If you walk along the sea wall, avoid the more deserted stretches and walk at times when other walkers are most likely to be about (around 5pm to 6pm).
You should take normal precautions. Confirm the local situation in advance, avoid travel after dark, travel in convoy whenever possible and carry a means of communication.
Guyana is vulnerable to flooding. The coast of Guyana is below sea level and protected by a sea defence and dam system. Guyana also experiences heavy rainfall. The main rainy seasons are generally May/June and December/January. Infrastructure, including drainage systems, is poorly maintained.
If possible, avoid travel to and from Georgetown Cheddi Jagan international airport late at night and before dawn. There have been incidents of violence and fatal accidents caused by erratic driving. There have also been incidents of violent theft by gangs who follow cars travelling from the airport, and attack their victims when they reach their final destination. Always drive with windows closed and doors locked.
Driving in Guyana can be dangerous because of poor road sense of road-users, frequent hazards, inadequate lighting and poor road conditions in some areas. Drive defensively and limit driving at night as much as possible. The worst incidents have almost inevitably involved minibuses. When driving at night take extra care to avoid cyclists, pedestrians and animals.
If you’re planning to drive in Guyana, an International Driving Permit is recommended. Alternatively, you can get a local driving permit, valid for 1 month, from the Licence and Revenue Office in Georgetown on submission of a valid British driving licence.
Avoid using minibuses. They are driven dangerously and are responsible for the majority of road accidents in Guyana.
Although some taxis have been the target for robbers, they remain the safest means for visitors to get around town. Only use taxis from reputable companies. Don’t hail taxis from the roadside.
Tourist travel can often involve flying in light aircraft. There have been several accidents in recent years on the main tourist routes, including Kaieteur Falls, Lethem and Linden – some with fatalities.
A list of recent incidents and accidents can be found on the website of the Aviation Safety network.
The Foreign and Commonwealth Office is unable to offer advice on the safety of individual airlines. However, the International Air Transport Association publishes a list of registered airlines that have been audited and found to meet a number of operational safety standards and recommended practices. This list is not exhaustive and the absence of an airline from this list does not necessarily mean that it is unsafe.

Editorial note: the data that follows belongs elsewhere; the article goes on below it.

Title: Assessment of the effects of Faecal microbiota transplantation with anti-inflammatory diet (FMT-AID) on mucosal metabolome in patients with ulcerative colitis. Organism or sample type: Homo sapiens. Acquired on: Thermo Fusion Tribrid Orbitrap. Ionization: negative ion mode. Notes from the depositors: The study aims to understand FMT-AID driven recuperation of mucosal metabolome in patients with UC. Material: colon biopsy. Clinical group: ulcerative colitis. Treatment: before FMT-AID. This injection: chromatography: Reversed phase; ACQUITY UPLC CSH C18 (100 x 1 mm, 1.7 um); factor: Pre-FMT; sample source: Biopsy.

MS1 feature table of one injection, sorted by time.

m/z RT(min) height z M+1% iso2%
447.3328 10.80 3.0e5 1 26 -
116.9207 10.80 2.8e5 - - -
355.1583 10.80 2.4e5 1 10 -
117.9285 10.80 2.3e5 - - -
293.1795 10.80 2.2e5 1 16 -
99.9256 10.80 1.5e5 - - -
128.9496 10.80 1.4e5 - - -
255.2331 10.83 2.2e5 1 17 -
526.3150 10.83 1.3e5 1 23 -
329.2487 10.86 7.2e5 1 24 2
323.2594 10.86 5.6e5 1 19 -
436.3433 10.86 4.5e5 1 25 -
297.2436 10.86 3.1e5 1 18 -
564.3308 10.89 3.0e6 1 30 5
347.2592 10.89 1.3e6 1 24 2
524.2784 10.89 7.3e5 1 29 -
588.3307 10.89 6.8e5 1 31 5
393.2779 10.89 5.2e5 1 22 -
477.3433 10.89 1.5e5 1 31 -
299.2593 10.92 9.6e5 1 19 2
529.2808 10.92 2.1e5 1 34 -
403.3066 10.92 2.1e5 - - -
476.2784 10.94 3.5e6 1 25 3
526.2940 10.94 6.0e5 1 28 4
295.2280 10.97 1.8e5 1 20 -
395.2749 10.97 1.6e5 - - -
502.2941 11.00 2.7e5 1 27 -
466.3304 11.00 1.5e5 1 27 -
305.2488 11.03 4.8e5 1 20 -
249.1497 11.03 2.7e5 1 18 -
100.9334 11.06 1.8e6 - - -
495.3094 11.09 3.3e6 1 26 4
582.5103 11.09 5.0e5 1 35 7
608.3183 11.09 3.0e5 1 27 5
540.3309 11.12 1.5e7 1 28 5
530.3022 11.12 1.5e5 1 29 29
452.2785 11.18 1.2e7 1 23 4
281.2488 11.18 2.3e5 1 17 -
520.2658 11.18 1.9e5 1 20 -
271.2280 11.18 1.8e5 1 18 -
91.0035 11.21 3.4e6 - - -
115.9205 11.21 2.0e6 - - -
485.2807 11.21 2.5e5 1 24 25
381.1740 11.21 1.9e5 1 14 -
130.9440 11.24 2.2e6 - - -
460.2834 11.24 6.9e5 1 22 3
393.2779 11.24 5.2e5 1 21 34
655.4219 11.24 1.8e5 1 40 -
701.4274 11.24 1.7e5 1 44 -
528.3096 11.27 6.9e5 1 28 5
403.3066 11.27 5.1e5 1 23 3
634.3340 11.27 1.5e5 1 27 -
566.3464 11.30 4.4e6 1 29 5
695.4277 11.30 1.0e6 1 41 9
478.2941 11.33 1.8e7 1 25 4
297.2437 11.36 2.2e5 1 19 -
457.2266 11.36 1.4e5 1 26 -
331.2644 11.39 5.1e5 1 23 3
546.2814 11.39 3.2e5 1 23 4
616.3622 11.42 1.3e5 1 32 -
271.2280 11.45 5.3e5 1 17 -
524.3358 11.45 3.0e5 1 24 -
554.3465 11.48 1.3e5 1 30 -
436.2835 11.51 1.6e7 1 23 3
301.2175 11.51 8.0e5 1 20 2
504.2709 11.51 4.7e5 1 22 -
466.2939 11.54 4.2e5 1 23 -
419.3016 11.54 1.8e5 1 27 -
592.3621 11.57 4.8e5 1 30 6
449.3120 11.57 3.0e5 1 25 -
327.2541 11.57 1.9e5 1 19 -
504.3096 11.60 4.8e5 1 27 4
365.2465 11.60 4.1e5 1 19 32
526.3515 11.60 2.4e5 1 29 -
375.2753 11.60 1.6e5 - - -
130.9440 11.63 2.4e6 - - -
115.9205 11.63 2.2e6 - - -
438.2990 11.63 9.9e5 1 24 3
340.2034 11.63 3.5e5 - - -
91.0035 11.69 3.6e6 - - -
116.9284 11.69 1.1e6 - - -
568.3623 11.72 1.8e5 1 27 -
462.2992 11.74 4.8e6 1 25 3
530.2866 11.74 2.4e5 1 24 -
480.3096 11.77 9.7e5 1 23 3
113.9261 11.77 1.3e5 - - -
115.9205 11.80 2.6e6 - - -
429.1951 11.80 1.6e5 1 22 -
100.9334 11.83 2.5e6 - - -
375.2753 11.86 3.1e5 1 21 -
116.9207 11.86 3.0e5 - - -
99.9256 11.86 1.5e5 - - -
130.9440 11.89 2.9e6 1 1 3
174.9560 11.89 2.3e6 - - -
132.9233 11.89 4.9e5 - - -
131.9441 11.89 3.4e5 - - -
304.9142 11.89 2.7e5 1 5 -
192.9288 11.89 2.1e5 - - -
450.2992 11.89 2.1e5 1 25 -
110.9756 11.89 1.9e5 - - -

In 2007 the International Civil Aviation Organisation carried out an audit of the level of implementation of the critical elements of safety oversight in Guyana.
There have been armed attacks against boats in and around the waters of Guyana. Be vigilant and take appropriate precautions.
Only use scheduled ferry services when crossing the Corentyne river between Guyana and
Suriname. Using water taxis (backtracking) from Suriname to Guyana can lead to arrest, imprisonment and then deportation.
If you’re travelling on Guyana’s rivers use registered boat services equipped with lifejackets. Don’t travel by boat after dark.
Although the UN’s International Tribunal on the Law of the Sea in 2007 ruled on the maritime border dispute between Suriname and Guyana, there remains a historical border dispute between Suriname and Guyana over land in the New River Triangle area in the south east of Guyana. Venezuela does not formally recognise the legitimacy of its current border with Guyana, in the north west of Guyana, and has recently issued a decree which has increased tensions at a political level between both countries. Generally these issues are not high profile, and the border areas are remote, but you should keep these disputes in mind if you’re near the border areas.
National elections held in May 2015 were generally violence free. However, demonstrations can turn violent. You should avoid all large political gatherings particularly in times of heightened tension, including around the time of elections. Local government elections are scheduled to take place in early 2016.
The following UK mobiles work with roaming services – tri-band or quad phones; Vodafone and O2. A 3G data service is also available.
Power cuts occur and you may find yourself without water or electricity for short periods of time. Consider packing a torch.